Choosing where to live Germany , Netherlands OR Switzerland, A Perspective
I lived in Netherlands as well as Germany. I recently visited Switzerland.
First off, it totally depends upon your personality. Your likes and tastes matter a lot.
Out of the three countries, my preference is Germany. Yours may be different.
Let me categorise it:
I studied my MSc in the Netherlands and during the second year, I moved to Germany for my internship and master thesis.
In the Netherlands, you do not need to learn Dutch to live there. Almost everyone speaks English. However, there are multiple problems associated with that. It is very hard to learn Dutch because people readily switch to English. That would mean that it will be very hard to make real Dutch friends. The Dutch circle is almost impossible to break through if one doesn’t speak fluent Dutch. I have seen even the Flemish people struggle. You will most probably hang out with international students, mostly from neighbouring European countries.
In Germany, you absolutely have to learn German to live there. Very few people want to speak English although many would know it. But, German is easier to learn because one would have plenty of opportunities to speak it. I don’t know Dutch very well but I speak German fluently. Once you start speaking in German, you could easily make German friends, even if you struggle to speak it in the beginning. The Germans would bend head over heels to help you if you put a sincere effort to learn German. Additionally, if a German person considers you a good friend, your friendship will last very long. One would also meet a lot of international students in Germany but perhaps not as much as in the Netherlands because of the restricted usage of English.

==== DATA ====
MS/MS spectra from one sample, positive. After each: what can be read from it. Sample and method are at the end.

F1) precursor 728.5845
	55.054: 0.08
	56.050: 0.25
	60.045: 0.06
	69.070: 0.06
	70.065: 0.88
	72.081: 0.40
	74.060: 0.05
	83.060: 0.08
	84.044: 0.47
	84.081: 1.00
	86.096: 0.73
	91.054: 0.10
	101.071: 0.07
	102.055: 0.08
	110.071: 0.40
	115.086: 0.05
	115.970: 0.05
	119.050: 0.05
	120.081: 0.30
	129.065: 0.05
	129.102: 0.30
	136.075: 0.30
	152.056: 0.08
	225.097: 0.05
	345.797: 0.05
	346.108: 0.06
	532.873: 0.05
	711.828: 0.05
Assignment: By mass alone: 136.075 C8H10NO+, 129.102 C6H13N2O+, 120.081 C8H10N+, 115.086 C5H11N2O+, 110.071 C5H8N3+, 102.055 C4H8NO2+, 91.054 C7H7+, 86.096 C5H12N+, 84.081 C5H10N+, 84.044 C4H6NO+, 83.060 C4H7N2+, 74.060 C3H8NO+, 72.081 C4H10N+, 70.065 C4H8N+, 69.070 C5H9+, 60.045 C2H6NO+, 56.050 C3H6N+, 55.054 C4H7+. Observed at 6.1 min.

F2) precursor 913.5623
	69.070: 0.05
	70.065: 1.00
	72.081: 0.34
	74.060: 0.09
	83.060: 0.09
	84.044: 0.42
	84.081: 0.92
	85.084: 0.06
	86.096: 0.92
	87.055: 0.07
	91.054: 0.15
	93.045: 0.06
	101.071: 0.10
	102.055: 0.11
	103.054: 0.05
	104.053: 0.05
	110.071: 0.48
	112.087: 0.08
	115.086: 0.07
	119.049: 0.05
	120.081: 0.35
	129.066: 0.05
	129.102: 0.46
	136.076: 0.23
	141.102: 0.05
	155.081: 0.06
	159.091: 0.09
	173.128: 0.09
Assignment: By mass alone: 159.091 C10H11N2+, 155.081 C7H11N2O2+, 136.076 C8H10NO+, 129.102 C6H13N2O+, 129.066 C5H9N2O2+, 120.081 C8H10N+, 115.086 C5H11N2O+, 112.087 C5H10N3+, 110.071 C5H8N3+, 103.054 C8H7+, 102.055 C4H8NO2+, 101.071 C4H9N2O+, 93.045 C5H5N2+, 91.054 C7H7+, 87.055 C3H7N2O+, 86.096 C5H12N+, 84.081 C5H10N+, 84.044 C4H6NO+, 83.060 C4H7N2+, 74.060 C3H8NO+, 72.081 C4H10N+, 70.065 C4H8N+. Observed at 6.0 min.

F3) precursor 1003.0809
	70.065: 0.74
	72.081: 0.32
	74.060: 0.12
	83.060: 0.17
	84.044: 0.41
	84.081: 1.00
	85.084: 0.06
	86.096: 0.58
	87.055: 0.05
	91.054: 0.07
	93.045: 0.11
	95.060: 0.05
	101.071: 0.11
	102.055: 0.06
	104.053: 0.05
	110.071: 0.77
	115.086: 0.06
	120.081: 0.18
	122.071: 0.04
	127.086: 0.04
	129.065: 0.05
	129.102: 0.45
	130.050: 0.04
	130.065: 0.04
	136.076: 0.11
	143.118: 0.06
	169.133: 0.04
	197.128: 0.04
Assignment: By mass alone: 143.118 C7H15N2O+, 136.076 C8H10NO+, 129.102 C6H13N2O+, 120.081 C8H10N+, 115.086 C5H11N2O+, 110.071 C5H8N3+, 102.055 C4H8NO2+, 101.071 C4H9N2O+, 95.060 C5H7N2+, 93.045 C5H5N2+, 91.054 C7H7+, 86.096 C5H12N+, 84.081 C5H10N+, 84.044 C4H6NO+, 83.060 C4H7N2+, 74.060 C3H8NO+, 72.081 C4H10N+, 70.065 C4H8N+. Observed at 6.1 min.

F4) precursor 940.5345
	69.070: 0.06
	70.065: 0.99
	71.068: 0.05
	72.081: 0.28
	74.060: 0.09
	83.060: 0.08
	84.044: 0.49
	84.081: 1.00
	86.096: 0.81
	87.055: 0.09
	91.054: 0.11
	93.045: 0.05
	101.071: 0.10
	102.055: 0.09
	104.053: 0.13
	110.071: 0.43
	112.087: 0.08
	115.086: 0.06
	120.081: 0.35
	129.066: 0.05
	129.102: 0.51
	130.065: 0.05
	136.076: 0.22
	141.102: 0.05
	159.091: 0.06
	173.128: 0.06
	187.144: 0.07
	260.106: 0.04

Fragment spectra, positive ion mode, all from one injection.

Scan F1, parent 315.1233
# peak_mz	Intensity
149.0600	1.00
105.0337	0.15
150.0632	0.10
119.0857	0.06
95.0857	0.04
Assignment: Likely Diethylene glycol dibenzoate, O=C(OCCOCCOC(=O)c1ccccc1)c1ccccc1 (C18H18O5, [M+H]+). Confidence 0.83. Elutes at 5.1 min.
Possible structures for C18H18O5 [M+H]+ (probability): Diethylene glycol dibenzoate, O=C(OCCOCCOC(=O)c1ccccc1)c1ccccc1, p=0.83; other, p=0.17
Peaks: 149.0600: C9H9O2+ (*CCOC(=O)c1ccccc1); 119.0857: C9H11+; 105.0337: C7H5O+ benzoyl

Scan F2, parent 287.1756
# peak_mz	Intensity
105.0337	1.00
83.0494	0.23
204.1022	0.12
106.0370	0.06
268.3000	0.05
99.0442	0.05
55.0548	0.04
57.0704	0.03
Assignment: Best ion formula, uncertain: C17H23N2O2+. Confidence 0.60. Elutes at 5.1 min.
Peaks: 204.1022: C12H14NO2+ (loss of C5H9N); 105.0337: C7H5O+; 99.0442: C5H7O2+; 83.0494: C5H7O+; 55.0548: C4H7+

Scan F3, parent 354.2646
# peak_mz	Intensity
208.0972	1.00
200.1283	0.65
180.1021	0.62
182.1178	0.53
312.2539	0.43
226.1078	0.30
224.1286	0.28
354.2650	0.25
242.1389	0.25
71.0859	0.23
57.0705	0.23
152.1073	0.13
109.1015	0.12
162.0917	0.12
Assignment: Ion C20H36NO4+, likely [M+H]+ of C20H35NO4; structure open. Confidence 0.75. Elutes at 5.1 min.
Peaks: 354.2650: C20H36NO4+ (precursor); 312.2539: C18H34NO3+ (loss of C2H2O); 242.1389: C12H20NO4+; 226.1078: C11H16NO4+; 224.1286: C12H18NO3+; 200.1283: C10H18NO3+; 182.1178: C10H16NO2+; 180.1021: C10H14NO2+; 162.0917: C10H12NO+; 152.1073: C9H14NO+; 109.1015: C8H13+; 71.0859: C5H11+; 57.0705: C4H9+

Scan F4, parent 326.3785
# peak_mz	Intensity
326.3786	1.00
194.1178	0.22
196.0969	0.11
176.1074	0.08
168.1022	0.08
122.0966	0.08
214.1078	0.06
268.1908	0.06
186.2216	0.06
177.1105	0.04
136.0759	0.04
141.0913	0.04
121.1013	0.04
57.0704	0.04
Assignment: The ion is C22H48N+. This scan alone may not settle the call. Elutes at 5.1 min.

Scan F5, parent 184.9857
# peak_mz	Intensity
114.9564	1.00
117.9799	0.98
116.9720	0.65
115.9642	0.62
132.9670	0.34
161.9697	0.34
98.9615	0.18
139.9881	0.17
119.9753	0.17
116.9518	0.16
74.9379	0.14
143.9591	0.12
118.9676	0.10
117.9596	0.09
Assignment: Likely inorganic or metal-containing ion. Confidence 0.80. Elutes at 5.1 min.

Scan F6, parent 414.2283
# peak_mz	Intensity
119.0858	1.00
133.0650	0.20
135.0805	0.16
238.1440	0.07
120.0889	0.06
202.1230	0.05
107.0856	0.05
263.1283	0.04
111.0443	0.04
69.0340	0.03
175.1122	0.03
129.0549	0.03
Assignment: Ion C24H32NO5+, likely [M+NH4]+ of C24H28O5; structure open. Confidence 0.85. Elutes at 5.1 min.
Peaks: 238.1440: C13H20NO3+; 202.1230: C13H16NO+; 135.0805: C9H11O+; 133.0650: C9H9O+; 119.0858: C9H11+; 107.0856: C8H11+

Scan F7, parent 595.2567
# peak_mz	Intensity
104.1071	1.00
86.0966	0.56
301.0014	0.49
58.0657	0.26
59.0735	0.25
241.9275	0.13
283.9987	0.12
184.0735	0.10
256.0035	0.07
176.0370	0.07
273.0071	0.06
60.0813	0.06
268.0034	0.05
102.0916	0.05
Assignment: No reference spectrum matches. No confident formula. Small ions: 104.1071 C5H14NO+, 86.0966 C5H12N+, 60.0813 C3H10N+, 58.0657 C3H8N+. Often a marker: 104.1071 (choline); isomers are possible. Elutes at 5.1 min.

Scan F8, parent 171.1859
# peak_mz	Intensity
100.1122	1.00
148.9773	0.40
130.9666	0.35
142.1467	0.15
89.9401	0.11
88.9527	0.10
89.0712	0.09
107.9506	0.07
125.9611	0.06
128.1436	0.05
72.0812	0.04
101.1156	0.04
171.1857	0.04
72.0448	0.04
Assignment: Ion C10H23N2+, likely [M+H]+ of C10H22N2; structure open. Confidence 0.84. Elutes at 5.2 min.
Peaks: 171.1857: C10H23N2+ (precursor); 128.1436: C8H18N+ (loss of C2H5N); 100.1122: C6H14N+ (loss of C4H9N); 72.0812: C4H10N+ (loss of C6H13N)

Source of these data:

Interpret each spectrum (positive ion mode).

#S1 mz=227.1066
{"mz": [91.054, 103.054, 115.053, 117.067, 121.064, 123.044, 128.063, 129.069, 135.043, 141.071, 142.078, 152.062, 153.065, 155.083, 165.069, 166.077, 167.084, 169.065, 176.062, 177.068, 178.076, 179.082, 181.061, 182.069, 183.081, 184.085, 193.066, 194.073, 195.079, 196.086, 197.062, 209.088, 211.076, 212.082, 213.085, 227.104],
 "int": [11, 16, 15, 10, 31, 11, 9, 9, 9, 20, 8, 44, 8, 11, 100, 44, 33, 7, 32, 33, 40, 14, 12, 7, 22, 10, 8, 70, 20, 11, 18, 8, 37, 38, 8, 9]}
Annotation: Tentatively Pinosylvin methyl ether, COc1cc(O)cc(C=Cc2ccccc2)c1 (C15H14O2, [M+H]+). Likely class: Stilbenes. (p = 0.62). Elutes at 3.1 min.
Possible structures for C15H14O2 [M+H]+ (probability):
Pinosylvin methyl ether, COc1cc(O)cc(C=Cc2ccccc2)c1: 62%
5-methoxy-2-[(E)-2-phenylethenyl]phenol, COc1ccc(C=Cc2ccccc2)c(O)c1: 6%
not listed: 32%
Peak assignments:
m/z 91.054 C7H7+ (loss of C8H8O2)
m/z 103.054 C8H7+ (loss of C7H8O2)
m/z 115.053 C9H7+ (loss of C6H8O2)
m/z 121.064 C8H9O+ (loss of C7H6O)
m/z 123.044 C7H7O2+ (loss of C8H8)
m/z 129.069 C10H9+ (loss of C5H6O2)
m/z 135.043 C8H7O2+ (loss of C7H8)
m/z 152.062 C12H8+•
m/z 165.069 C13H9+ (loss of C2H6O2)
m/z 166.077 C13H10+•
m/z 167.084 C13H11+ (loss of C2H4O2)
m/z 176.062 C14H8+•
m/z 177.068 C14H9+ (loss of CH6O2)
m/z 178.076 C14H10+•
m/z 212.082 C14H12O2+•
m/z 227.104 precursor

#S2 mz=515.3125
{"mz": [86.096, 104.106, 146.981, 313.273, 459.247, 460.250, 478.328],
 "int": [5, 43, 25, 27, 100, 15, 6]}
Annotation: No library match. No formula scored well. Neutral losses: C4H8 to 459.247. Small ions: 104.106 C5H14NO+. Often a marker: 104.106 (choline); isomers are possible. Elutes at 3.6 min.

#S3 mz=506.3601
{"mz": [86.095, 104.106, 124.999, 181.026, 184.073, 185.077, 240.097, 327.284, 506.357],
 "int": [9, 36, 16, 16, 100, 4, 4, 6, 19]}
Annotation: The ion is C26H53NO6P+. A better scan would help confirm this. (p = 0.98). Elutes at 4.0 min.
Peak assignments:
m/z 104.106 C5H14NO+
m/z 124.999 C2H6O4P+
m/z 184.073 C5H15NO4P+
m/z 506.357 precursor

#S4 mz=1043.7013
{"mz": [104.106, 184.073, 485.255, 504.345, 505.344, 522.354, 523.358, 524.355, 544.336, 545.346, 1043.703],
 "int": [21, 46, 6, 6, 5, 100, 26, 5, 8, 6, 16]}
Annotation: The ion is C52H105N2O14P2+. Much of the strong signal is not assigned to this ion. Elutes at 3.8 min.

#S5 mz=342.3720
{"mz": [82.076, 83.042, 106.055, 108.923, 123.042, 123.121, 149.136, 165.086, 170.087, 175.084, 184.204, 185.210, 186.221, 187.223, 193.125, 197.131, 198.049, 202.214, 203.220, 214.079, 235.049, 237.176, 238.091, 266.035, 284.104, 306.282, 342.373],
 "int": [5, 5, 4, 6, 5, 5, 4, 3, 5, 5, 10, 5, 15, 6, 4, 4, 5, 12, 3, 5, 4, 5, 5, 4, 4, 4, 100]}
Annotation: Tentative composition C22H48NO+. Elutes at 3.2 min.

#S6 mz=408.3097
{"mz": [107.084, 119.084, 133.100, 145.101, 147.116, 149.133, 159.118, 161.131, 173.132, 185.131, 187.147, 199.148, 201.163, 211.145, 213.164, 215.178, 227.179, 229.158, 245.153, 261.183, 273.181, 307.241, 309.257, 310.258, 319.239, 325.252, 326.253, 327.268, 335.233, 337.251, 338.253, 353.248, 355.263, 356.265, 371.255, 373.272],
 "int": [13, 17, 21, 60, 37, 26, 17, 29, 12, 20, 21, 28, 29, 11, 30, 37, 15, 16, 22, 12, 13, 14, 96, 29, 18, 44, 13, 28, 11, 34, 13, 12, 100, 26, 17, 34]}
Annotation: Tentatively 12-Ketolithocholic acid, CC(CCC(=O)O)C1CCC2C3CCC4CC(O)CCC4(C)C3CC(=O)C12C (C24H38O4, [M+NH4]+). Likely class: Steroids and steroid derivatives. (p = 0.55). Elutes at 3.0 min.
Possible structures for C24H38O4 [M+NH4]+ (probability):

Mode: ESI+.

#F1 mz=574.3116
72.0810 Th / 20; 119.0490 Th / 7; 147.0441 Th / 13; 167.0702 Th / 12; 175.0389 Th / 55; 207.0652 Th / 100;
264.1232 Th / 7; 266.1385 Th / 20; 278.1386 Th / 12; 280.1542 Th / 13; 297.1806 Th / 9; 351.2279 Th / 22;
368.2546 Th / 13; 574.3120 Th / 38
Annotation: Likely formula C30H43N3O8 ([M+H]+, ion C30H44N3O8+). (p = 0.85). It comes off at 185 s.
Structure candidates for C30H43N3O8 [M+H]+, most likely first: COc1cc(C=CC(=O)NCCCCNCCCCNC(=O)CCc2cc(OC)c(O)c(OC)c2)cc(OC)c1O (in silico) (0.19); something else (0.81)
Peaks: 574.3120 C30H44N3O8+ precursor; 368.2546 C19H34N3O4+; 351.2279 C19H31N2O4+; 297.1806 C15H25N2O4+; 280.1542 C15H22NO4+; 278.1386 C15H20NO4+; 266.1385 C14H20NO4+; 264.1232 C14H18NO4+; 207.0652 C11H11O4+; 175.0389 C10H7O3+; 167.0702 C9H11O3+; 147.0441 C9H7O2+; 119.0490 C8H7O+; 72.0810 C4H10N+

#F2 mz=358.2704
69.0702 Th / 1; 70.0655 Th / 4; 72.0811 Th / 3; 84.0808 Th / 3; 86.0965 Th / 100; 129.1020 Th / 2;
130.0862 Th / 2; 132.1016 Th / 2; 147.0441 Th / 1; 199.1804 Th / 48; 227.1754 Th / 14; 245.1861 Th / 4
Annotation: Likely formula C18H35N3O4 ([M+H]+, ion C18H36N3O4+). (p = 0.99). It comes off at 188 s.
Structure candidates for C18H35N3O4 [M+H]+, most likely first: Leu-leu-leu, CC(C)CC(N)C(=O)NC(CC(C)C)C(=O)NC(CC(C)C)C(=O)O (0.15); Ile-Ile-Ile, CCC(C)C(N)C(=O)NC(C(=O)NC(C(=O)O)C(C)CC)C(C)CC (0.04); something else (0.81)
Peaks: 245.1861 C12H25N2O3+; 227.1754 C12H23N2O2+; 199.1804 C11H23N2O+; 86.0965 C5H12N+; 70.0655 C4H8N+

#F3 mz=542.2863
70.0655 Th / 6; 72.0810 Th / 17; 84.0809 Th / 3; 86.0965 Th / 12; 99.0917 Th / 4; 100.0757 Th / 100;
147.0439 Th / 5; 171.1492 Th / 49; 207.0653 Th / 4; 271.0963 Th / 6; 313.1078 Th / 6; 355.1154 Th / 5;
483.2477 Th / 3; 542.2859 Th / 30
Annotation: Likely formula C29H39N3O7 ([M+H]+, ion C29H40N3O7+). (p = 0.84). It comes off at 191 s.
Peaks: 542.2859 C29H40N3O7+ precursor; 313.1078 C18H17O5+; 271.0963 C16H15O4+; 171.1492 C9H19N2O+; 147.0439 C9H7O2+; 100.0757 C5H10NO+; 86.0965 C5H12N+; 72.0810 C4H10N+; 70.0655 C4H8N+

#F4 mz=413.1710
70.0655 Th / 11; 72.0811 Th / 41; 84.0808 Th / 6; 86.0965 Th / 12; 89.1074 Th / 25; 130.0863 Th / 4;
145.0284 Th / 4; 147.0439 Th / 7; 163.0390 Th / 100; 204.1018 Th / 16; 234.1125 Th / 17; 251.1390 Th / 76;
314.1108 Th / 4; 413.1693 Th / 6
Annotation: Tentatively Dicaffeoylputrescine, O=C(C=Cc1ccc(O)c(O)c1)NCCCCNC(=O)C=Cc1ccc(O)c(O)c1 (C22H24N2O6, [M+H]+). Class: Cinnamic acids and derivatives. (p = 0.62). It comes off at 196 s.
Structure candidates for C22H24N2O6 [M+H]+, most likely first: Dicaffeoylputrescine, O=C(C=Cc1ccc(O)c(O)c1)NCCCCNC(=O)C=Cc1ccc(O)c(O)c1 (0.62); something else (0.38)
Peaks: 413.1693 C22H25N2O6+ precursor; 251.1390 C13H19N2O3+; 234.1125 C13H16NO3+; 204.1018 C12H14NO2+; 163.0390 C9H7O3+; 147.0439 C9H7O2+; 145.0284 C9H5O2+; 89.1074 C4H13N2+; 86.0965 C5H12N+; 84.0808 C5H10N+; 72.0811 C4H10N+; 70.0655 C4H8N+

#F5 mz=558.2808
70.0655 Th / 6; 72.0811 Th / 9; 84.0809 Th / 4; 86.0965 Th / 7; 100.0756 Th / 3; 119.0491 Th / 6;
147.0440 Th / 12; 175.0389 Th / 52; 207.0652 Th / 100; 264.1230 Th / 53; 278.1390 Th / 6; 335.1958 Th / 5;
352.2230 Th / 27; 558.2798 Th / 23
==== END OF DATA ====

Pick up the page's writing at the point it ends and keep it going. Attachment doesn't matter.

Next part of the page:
The education systems differ by moderate margin. The Netherlands is less rigid compared to Germany. The students tend to have a lot more freedom and usually participate in a wide range of activities. The quality of education is same in both countries. There is however a difference found in some fields of study. For example, if you are studying Water Resource Management, there is no better country than the Netherlands. If you are studying Automotive Engineering, Germany tops the list.
There is a weird sort of ‘segregation’ in the Netherlands. Dutch students and international students rarely share a dormitory. In the university where I studied, international students, including rest of the EU, could not apply for residences where Dutch people lived and vice versa. In Germany, if such a system were to be introduced, it will spark riots. So, it is always easy to meet and befriend German students compared to Dutch.
Switzerland has an excellent education system. Some of its top institutes surpass the top institutes of the Netherlands as well as Germany. The tuition fee is nominal. But, they may not offer the variety of fields that could be found in Germany or the Netherlands.
Overall, Germany has a larger number of amazing institutes compared to the Netherlands and Switzerland. But some universities in Netherlands and Switzerland have a much higher quality because of high funding.
Weather, food, and living expenses
For international students, the tuition fees in the Netherlands is very high compared to Germany. For local students, the education is almost free. The living expenses in the Netherlands are slightly higher than Germany. The Netherlands is very rainy, windy, and gloomy compared to Germany.